The hard part is over.
As Corey Jefferson had his name called to conclude the 2014 NBA draft, we became aware of where each prospect is and could begin to analyze their fits, thus giving us the ability to identify prospects who will turn out to be the top in the class and sleepers who will shock even the staffs that selected them.
The best part? It's loads easier than discerning how last year's shaky class panned out. It was hard to tell that a guy like Giannis Antetokounmpo, taken No. 15 overall, would turn out to be so great. We just knew the No. 2 overall selection, Victor Oladipo, would turn out alright.
The same applies this year. Let's take a look at some grades before diving right into the action.
|1||Cleveland Cavaliers||Andrew Wiggins, SF, Kansas||A|
|2||Milwaukee Bucks||Jabari Parker, SF Duke||A|
|3||Philadelphia 76ers||Joel Embiid, C, Kansas||B|
|4||Orlando Magic||Aaron Gordon, PF, Arizona||A+|
|5||Utah Jazz||Dante Exum, PG, Australia||A|
|6||Boston Celtics||Marcus Smart, PG, Oklahoma State||C|
|7||Los Angeles Lakers||Julius Randle, PF, Kentucky||B|
|8||Sacramento Kings||Nik Stauskas, SG, Michigan||D|
|9||Charlotte Hornets||Noah Vonleh, PF, Indiana||A|
|10||Orlando Magic||Elfrid Payton, PG, UL Lafayette||B|
|11||Chicago Bulls||Doug McDermott, SF, Creighton||B|
|12||Philadelphia 76ers||Dario Saric, SF, Croatia||D|
|13||Minnesota Timberwolves||Zach LaVine, PG, UCLA||C|
|14||Phoenix Suns||T.J. Warren, SF, N.C. State||C|
|15||Atlanta Hawks||Adreian Payne, PF, Michigan State||B|
|16||Denver Nuggets||Jusuf Nurkic, C, Bosnia-Herzegovina||C|
|17||Boston Celtics||James Young, SG, Kentucky||B|
|18||Phoenix Suns||Tyler Ennis, PG, Syracuse||B|
|19||Denver Nuggets||Gary Harris, SG, Michigan State||A|
|20||Toronto Raptors||Bruno Caboclo, SF, Brazil||D|
|21||Oklahoma City Thunder||Mitch McGary, PF, Michigan||C|
|22||Memphis Grizzlies||Jordan Adams, SG, UCLA||C|
|23||Utah Jazz||Rodney Hood, SF, Duke||B|
|24||Miami Heat||Shabazz Napier, PG, Connecticut||B+|
|25||Houston Rockets||Clint Capela, PF, Switzerland||C|
|26||Charlotte Hornets||P.J. Hairston, SG, UNC/NBA D-League||B|
|27||Phoenix Suns||Bogan Bogdanovic, SG, Serbia||D|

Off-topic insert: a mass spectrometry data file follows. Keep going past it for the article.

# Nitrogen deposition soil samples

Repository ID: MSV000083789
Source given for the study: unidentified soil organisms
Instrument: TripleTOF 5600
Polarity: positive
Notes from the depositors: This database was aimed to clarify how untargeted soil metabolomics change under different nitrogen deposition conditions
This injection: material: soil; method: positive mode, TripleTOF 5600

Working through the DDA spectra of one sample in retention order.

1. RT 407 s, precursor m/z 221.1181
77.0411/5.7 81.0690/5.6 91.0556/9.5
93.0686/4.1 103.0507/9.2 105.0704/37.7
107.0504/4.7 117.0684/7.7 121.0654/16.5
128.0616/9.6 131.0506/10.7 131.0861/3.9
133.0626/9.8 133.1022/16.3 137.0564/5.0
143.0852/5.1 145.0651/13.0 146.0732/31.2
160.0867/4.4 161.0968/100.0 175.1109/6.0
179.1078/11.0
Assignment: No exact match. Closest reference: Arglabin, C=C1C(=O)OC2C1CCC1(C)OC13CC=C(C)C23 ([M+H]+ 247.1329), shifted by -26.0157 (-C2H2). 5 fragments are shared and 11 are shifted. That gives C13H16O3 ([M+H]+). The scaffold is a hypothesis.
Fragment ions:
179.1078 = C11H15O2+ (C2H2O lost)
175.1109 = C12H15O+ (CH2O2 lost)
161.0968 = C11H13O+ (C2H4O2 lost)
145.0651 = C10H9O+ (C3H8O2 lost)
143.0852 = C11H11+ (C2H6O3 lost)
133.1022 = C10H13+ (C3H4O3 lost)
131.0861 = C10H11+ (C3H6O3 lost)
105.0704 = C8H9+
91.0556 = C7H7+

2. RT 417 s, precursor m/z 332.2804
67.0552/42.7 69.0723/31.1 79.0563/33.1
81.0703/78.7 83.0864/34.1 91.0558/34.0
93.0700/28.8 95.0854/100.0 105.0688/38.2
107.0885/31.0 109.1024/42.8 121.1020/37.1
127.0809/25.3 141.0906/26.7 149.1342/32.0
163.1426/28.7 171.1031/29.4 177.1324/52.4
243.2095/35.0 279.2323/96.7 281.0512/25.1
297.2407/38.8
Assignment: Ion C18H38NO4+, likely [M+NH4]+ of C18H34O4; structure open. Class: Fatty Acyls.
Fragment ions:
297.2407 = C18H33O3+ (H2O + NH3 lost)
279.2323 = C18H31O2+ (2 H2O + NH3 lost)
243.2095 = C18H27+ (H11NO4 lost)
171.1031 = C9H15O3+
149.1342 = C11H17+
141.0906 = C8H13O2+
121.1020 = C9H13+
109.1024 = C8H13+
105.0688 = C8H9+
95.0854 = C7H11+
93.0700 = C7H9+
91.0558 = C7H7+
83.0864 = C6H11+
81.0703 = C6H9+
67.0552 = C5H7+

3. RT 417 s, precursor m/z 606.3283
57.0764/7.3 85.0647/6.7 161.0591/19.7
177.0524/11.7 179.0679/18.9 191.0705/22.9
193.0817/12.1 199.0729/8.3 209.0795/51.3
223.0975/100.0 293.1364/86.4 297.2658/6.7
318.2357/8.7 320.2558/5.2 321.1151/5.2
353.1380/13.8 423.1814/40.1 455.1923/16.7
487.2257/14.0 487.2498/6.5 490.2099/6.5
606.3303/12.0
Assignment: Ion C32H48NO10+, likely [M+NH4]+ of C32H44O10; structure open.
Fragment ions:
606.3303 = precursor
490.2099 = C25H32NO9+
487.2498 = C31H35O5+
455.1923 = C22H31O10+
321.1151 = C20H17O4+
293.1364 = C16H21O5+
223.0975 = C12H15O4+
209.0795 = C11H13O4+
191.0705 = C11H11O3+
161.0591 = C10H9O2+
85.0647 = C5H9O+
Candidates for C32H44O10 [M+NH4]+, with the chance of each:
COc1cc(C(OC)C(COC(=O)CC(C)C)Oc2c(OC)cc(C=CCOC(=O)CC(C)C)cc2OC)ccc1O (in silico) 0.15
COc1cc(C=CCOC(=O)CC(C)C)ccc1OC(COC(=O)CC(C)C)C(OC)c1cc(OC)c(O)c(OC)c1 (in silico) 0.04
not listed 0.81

|28||Los Angeles Clippers||C.J. Wilcox, SG, Washington||C|
|29||Oklahoma City Thunder||Josh Huestis, SF, Stanford||C|
|30||San Antonio Spurs||Kyle Anderson, SF, UCLA||A+|
|31||Milwaukee Bucks||Damien Inglis, SF, France||C|
|32||Philadelphia 76ers||K.J. McDaniels, SF, Clemson||B|
|33||Cleveland Cavaliers||Joe Harris, SG, Virginia||D|
|34||New York Knicks||Cleanthony Early, SF, Wichita State||A|
|35||Memphis Grizzlies||Jarnell Stokes, PF, Tennessee||A|
|36||Milwaukee Bucks||Johnny O'Bryant III, PF, LSU||C|
|37||Toronto Raptors||DeAndre Daniels, SF, Connecticut||C|
|38||Detroit Pistons||Spencer Dinwiddie, PG, Colorado||C|
|39||Philadelphia 76ers||Jerami Grant, SF, Syracuse||B|
|40||Minnesota Timberwolves||Glenn Robinson III, SF, Michigan||B|
|41||Denver Nuggets||Nikola Jokic, PF, Serbia||C|
|42||Houston Rockets||Nick Johnson, SG, Arizona||C|
|43||Atlanta Hawks||Walter Tavares, C, Cape Verde||C|
|44||Brooklyn Nets||Markel Brown, SG, Oklahoma State|
|45||Charlotte Hornets||Dwight Powell, PF, Stanford||B|
|46||Los Angeles Lakers||Jordan Clarkson, PG, Missouri||C|
|47||Philadelphia 76ers||Russ Smith, PG, Louisville||B|
|48||Atlanta Hawks||Lamar Patterson, SG, Pittsburgh||C|
|49||Chicago Bulls||Cameron Bairstow, PF, New Mexico||C|
|50||Phoenix Suns||Alec Brown, C, Green Bay||B|
|51||New York Knicks||Thanasis Antetokounmpo, SF, Greece||A|
|52||Philadelphia 76ers||Vasilije Micic, PG, Serbia||C|
|53||Minnesota Timberwolves||Alessandro Gentile,G, Italy||C|
|54||Philadelphia 76ers||Nemanja Dangubic, SF, Serbia||C|
|55||Charlotte Hornets||Semaj Christon, PG, Xavier||B|
|56||Denver Nuggets||Roy Devyn Marble, SG, Iowa||C|